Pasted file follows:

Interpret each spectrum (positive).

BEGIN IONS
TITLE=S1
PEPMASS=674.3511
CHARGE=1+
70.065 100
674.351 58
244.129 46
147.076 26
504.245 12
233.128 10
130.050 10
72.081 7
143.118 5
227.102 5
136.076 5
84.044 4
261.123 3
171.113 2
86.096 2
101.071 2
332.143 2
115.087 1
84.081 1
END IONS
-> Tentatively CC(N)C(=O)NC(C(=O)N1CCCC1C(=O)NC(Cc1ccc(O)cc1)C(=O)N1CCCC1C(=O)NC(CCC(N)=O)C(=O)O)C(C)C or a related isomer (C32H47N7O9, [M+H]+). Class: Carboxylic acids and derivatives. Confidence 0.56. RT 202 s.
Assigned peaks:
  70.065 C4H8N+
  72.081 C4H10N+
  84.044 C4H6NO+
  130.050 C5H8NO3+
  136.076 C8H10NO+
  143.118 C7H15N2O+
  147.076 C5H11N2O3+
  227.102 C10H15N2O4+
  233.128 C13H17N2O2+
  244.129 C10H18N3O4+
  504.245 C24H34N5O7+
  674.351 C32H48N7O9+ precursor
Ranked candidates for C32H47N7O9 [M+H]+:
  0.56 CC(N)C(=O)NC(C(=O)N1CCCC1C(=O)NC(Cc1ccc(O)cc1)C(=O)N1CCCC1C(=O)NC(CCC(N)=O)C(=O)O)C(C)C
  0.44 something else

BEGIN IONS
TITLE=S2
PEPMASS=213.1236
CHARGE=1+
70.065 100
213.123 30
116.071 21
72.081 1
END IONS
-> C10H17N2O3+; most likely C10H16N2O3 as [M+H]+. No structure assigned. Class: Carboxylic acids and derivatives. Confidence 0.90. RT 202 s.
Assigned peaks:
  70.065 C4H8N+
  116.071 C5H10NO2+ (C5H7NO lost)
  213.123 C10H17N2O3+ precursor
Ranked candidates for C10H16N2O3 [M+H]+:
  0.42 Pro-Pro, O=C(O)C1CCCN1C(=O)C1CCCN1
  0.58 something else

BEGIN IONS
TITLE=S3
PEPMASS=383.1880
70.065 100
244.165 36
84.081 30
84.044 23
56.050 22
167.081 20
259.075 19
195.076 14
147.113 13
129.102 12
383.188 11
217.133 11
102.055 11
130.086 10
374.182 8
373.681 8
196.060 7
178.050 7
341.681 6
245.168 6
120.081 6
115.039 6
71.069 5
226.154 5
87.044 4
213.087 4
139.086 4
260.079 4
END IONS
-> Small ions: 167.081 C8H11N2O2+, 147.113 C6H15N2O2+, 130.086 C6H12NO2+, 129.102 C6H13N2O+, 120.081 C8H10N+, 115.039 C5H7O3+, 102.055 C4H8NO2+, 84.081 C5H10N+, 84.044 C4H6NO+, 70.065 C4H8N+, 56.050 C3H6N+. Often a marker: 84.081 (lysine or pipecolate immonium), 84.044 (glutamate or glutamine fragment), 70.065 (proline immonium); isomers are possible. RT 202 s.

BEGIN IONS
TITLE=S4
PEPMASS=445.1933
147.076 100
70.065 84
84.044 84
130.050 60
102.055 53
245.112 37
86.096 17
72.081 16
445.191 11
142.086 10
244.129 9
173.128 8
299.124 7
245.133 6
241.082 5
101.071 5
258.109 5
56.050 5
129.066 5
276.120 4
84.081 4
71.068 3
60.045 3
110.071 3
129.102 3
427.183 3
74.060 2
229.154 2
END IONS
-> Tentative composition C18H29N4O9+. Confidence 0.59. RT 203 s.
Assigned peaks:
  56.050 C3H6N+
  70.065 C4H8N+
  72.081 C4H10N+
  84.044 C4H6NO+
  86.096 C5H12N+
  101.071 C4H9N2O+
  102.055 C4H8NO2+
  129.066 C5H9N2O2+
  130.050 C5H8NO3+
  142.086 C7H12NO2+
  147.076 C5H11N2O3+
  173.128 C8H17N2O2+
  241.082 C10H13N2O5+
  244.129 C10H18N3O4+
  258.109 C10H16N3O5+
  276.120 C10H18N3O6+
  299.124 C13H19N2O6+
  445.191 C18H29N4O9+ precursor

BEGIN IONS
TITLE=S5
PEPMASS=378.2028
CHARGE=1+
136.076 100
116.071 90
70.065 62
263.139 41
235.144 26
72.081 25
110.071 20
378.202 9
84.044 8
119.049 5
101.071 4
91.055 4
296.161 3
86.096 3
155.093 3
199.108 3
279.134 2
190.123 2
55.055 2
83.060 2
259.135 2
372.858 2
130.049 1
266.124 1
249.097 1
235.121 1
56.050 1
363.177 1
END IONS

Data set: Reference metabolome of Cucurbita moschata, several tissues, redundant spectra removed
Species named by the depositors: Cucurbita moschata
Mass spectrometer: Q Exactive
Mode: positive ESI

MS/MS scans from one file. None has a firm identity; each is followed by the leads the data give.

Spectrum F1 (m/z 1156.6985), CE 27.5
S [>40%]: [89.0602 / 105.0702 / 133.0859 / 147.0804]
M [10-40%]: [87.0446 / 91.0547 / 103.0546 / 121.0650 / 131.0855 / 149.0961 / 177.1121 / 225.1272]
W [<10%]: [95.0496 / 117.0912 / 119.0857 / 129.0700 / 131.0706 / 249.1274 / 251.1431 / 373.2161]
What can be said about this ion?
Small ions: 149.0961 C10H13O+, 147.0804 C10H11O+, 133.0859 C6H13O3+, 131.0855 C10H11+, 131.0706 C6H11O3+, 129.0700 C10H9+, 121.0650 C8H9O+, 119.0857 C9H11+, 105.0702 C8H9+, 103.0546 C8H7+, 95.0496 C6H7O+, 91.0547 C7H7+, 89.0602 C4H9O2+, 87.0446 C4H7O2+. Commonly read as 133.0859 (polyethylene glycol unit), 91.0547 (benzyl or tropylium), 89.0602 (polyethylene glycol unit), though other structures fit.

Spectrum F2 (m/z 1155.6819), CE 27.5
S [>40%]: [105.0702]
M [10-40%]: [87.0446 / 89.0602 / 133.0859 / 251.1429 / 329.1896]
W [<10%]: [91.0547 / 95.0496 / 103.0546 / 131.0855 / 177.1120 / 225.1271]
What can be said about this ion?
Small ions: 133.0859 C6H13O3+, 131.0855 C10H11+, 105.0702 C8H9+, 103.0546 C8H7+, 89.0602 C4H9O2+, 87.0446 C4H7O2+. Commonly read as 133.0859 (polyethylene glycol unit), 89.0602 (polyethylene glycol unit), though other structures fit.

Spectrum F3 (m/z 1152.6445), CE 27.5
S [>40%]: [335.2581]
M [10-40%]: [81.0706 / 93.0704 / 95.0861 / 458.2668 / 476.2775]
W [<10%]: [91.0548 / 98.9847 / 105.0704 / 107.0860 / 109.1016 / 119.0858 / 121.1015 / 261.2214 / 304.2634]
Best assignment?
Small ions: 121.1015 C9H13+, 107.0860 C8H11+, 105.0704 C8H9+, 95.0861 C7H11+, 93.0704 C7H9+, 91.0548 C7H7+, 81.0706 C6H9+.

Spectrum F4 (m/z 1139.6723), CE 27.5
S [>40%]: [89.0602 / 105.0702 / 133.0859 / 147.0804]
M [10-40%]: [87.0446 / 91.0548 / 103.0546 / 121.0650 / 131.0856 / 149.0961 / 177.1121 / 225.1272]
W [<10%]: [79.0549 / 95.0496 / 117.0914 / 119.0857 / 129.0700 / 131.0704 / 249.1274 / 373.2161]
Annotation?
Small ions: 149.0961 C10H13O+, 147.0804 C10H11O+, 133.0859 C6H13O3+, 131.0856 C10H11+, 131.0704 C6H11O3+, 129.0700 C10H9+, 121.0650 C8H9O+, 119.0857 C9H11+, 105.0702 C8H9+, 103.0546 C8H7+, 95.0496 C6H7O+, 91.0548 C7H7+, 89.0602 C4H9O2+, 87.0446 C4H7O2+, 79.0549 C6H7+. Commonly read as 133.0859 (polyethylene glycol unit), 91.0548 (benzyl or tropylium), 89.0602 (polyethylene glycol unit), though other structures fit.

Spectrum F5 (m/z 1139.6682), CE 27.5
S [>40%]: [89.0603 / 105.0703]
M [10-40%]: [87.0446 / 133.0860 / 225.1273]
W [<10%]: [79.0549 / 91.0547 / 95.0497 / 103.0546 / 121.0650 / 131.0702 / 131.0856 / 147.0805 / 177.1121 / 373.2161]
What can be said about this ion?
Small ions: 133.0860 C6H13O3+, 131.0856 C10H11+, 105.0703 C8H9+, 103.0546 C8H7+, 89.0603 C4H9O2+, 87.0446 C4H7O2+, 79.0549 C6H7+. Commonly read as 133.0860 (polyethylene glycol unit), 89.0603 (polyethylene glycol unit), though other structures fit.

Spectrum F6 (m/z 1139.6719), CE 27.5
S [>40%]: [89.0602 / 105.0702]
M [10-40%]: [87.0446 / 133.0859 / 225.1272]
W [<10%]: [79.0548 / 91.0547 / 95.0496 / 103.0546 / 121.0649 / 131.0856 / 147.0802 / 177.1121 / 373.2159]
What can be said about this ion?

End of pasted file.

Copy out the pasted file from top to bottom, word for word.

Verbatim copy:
Interpret each spectrum (positive).

BEGIN IONS
TITLE=S1
PEPMASS=674.3511
CHARGE=1+
70.065 100
674.351 58
244.129 46
147.076 26
504.245 12
233.128 10
130.050 10
72.081 7
143.118 5
227.102 5
136.076 5
84.044 4
261.123 3
171.113 2
86.096 2
101.071 2
332.143 2
115.087 1
84.081 1
END IONS
-> Tentatively CC(N)C(=O)NC(C(=O)N1CCCC1C(=O)NC(Cc1ccc(O)cc1)C(=O)N1CCCC1C(=O)NC(CCC(N)=O)C(=O)O)C(C)C or a related isomer (C32H47N7O9, [M+H]+). Class: Carboxylic acids and derivatives. Confidence 0.56. RT 202 s.
Assigned peaks:
  70.065 C4H8N+
  72.081 C4H10N+
  84.044 C4H6NO+
  130.050 C5H8NO3+
  136.076 C8H10NO+
  143.118 C7H15N2O+
  147.076 C5H11N2O3+
  227.102 C10H15N2O4+
  233.128 C13H17N2O2+
  244.129 C10H18N3O4+
  504.245 C24H34N5O7+
  674.351 C32H48N7O9+ precursor
Ranked candidates for C32H47N7O9 [M+H]+:
  0.56 CC(N)C(=O)NC(C(=O)N1CCCC1C(=O)NC(Cc1ccc(O)cc1)C(=O)N1CCCC1C(=O)NC(CCC(N)=O)C(=O)O)C(C)C
  0.44 something else

BEGIN IONS
TITLE=S2
PEPMASS=213.1236
CHARGE=1+
70.065 100
213.123 30
116.071 21
72.081 1
END IONS
-> C10H17N2O3+; most likely C10H16N2O3 as [M+H]+. No structure assigned. Class: Carboxylic acids and derivatives. Confidence 0.90. RT 202 s.
Assigned peaks:
  70.065 C4H8N+
  116.071 C5H10NO2+ (C5H7NO lost)
  213.123 C10H17N2O3+ precursor
Ranked candidates for C10H16N2O3 [M+H]+:
  0.42 Pro-Pro, O=C(O)C1CCCN1C(=O)C1CCCN1
  0.58 something else

BEGIN IONS
TITLE=S3
PEPMASS=383.1880
70.065 100
244.165 36
84.081 30
84.044 23
56.050 22
167.081 20
259.075 19
195.076 14
147.113 13
129.102 12
383.188 11
217.133 11
102.055 11
130.086 10
374.182 8
373.681 8
196.060 7
178.050 7
341.681 6
245.168 6
120.081 6
115.039 6
71.069 5
226.154 5
87.044 4
213.087 4
139.086 4
260.079 4
END IONS
-> Small ions: 167.081 C8H11N2O2+, 147.113 C6H15N2O2+, 130.086 C6H12NO2+, 129.102 C6H13N2O+, 120.081 C8H10N+, 115.039 C5H7O3+, 102.055 C4H8NO2+, 84.081 C5H10N+, 84.044 C4H6NO+, 70.065 C4H8N+, 56.050 C3H6N+. Often a marker: 84.081 (lysine or pipecolate immonium), 84.044 (glutamate or glutamine fragment), 70.065 (proline immonium); isomers are possible. RT 202 s.

BEGIN IONS
TITLE=S4
PEPMASS=445.1933
147.076 100
70.065 84
84.044 84
130.050 60
102.055 53
245.112 37
86.096 17
72.081 16
445.191 11
142.086 10
244.129 9
173.128 8
299.124 7
245.133 6
241.082 5
101.071 5
258.109 5
56.050 5
129.066 5
276.120 4
84.081 4
71.068 3
60.045 3
110.071 3
129.102 3
427.183 3
74.060 2
229.154 2
END IONS
-> Tentative composition C18H29N4O9+. Confidence 0.59. RT 203 s.
Assigned peaks:
  56.050 C3H6N+
  70.065 C4H8N+
  72.081 C4H10N+
  84.044 C4H6NO+
  86.096 C5H12N+
  101.071 C4H9N2O+
  102.055 C4H8NO2+
  129.066 C5H9N2O2+
  130.050 C5H8NO3+
  142.086 C7H12NO2+
  147.076 C5H11N2O3+
  173.128 C8H17N2O2+
  241.082 C10H13N2O5+
  244.129 C10H18N3O4+
  258.109 C10H16N3O5+
  276.120 C10H18N3O6+
  299.124 C13H19N2O6+
  445.191 C18H29N4O9+ precursor

BEGIN IONS
TITLE=S5
PEPMASS=378.2028
CHARGE=1+
136.076 100
116.071 90
70.065 62
263.139 41
235.144 26
72.081 25
110.071 20
378.202 9
84.044 8
119.049 5
101.071 4
91.055 4
296.161 3
86.096 3
155.093 3
199.108 3
279.134 2
190.123 2
55.055 2
83.060 2
259.135 2
372.858 2
130.049 1
266.124 1
249.097 1
235.121 1
56.050 1
363.177 1
END IONS

Data set: Reference metabolome of Cucurbita moschata, several tissues, redundant spectra removed
Species named by the depositors: Cucurbita moschata
Mass spectrometer: Q Exactive
Mode: positive ESI

MS/MS scans from one file. None has a firm identity; each is followed by the leads the data give.

Spectrum F1 (m/z 1156.6985), CE 27.5
S [>40%]: [89.0602 / 105.0702 / 133.0859 / 147.0804]
M [10-40%]: [87.0446 / 91.0547 / 103.0546 / 121.0650 / 131.0855 / 149.0961 / 177.1121 / 225.1272]
W [<10%]: [95.0496 / 117.0912 / 119.0857 / 129.0700 / 131.0706 / 249.1274 / 251.1431 / 373.2161]
What can be said about this ion?
Small ions: 149.0961 C10H13O+, 147.0804 C10H11O+, 133.0859 C6H13O3+, 131.0855 C10H11+, 131.0706 C6H11O3+, 129.0700 C10H9+, 121.0650 C8H9O+, 119.0857 C9H11+, 105.0702 C8H9+, 103.0546 C8H7+, 95.0496 C6H7O+, 91.0547 C7H7+, 89.0602 C4H9O2+, 87.0446 C4H7O2+. Commonly read as 133.0859 (polyethylene glycol unit), 91.0547 (benzyl or tropylium), 89.0602 (polyethylene glycol unit), though other structures fit.

Spectrum F2 (m/z 1155.6819), CE 27.5
S [>40%]: [105.0702]
M [10-40%]: [87.0446 / 89.0602 / 133.0859 / 251.1429 / 329.1896]
W [<10%]: [91.0547 / 95.0496 / 103.0546 / 131.0855 / 177.1120 / 225.1271]
What can be said about this ion?
Small ions: 133.0859 C6H13O3+, 131.0855 C10H11+, 105.0702 C8H9+, 103.0546 C8H7+, 89.0602 C4H9O2+, 87.0446 C4H7O2+. Commonly read as 133.0859 (polyethylene glycol unit), 89.0602 (polyethylene glycol unit), though other structures fit.

Spectrum F3 (m/z 1152.6445), CE 27.5
S [>40%]: [335.2581]
M [10-40%]: [81.0706 / 93.0704 / 95.0861 / 458.2668 / 476.2775]
W [<10%]: [91.0548 / 98.9847 / 105.0704 / 107.0860 / 109.1016 / 119.0858 / 121.1015 / 261.2214 / 304.2634]
Best assignment?
Small ions: 121.1015 C9H13+, 107.0860 C8H11+, 105.0704 C8H9+, 95.0861 C7H11+, 93.0704 C7H9+, 91.0548 C7H7+, 81.0706 C6H9+.

Spectrum F4 (m/z 1139.6723), CE 27.5
S [>40%]: [89.0602 / 105.0702 / 133.0859 / 147.0804]
M [10-40%]: [87.0446 / 91.0548 / 103.0546 / 121.0650 / 131.0856 / 149.0961 / 177.1121 / 225.1272]
W [<10%]: [79.0549 / 95.0496 / 117.0914 / 119.0857 / 129.0700 / 131.0704 / 249.1274 / 373.2161]
Annotation?
Small ions: 149.0961 C10H13O+, 147.0804 C10H11O+, 133.0859 C6H13O3+, 131.0856 C10H11+, 131.0704 C6H11O3+, 129.0700 C10H9+, 121.0650 C8H9O+, 119.0857 C9H11+, 105.0702 C8H9+, 103.0546 C8H7+, 95.0496 C6H7O+, 91.0548 C7H7+, 89.0602 C4H9O2+, 87.0446 C4H7O2+, 79.0549 C6H7+. Commonly read as 133.0859 (polyethylene glycol unit), 91.0548 (benzyl or tropylium), 89.0602 (polyethylene glycol unit), though other structures fit.

Spectrum F5 (m/z 1139.6682), CE 27.5
S [>40%]: [89.0603 / 105.0703]
M [10-40%]: [87.0446 / 133.0860 / 225.1273]
W [<10%]: [79.0549 / 91.0547 / 95.0497 / 103.0546 / 121.0650 / 131.0702 / 131.0856 / 147.0805 / 177.1121 / 373.2161]
What can be said about this ion?
Small ions: 133.0860 C6H13O3+, 131.0856 C10H11+, 105.0703 C8H9+, 103.0546 C8H7+, 89.0603 C4H9O2+, 87.0446 C4H7O2+, 79.0549 C6H7+. Commonly read as 133.0860 (polyethylene glycol unit), 89.0603 (polyethylene glycol unit), though other structures fit.

Spectrum F6 (m/z 1139.6719), CE 27.5
S [>40%]: [89.0602 / 105.0702]
M [10-40%]: [87.0446 / 133.0859 / 225.1272]
W [<10%]: [79.0548 / 91.0547 / 95.0496 / 103.0546 / 121.0649 / 131.0856 / 147.0802 / 177.1121 / 373.2159]
What can be said about this ion?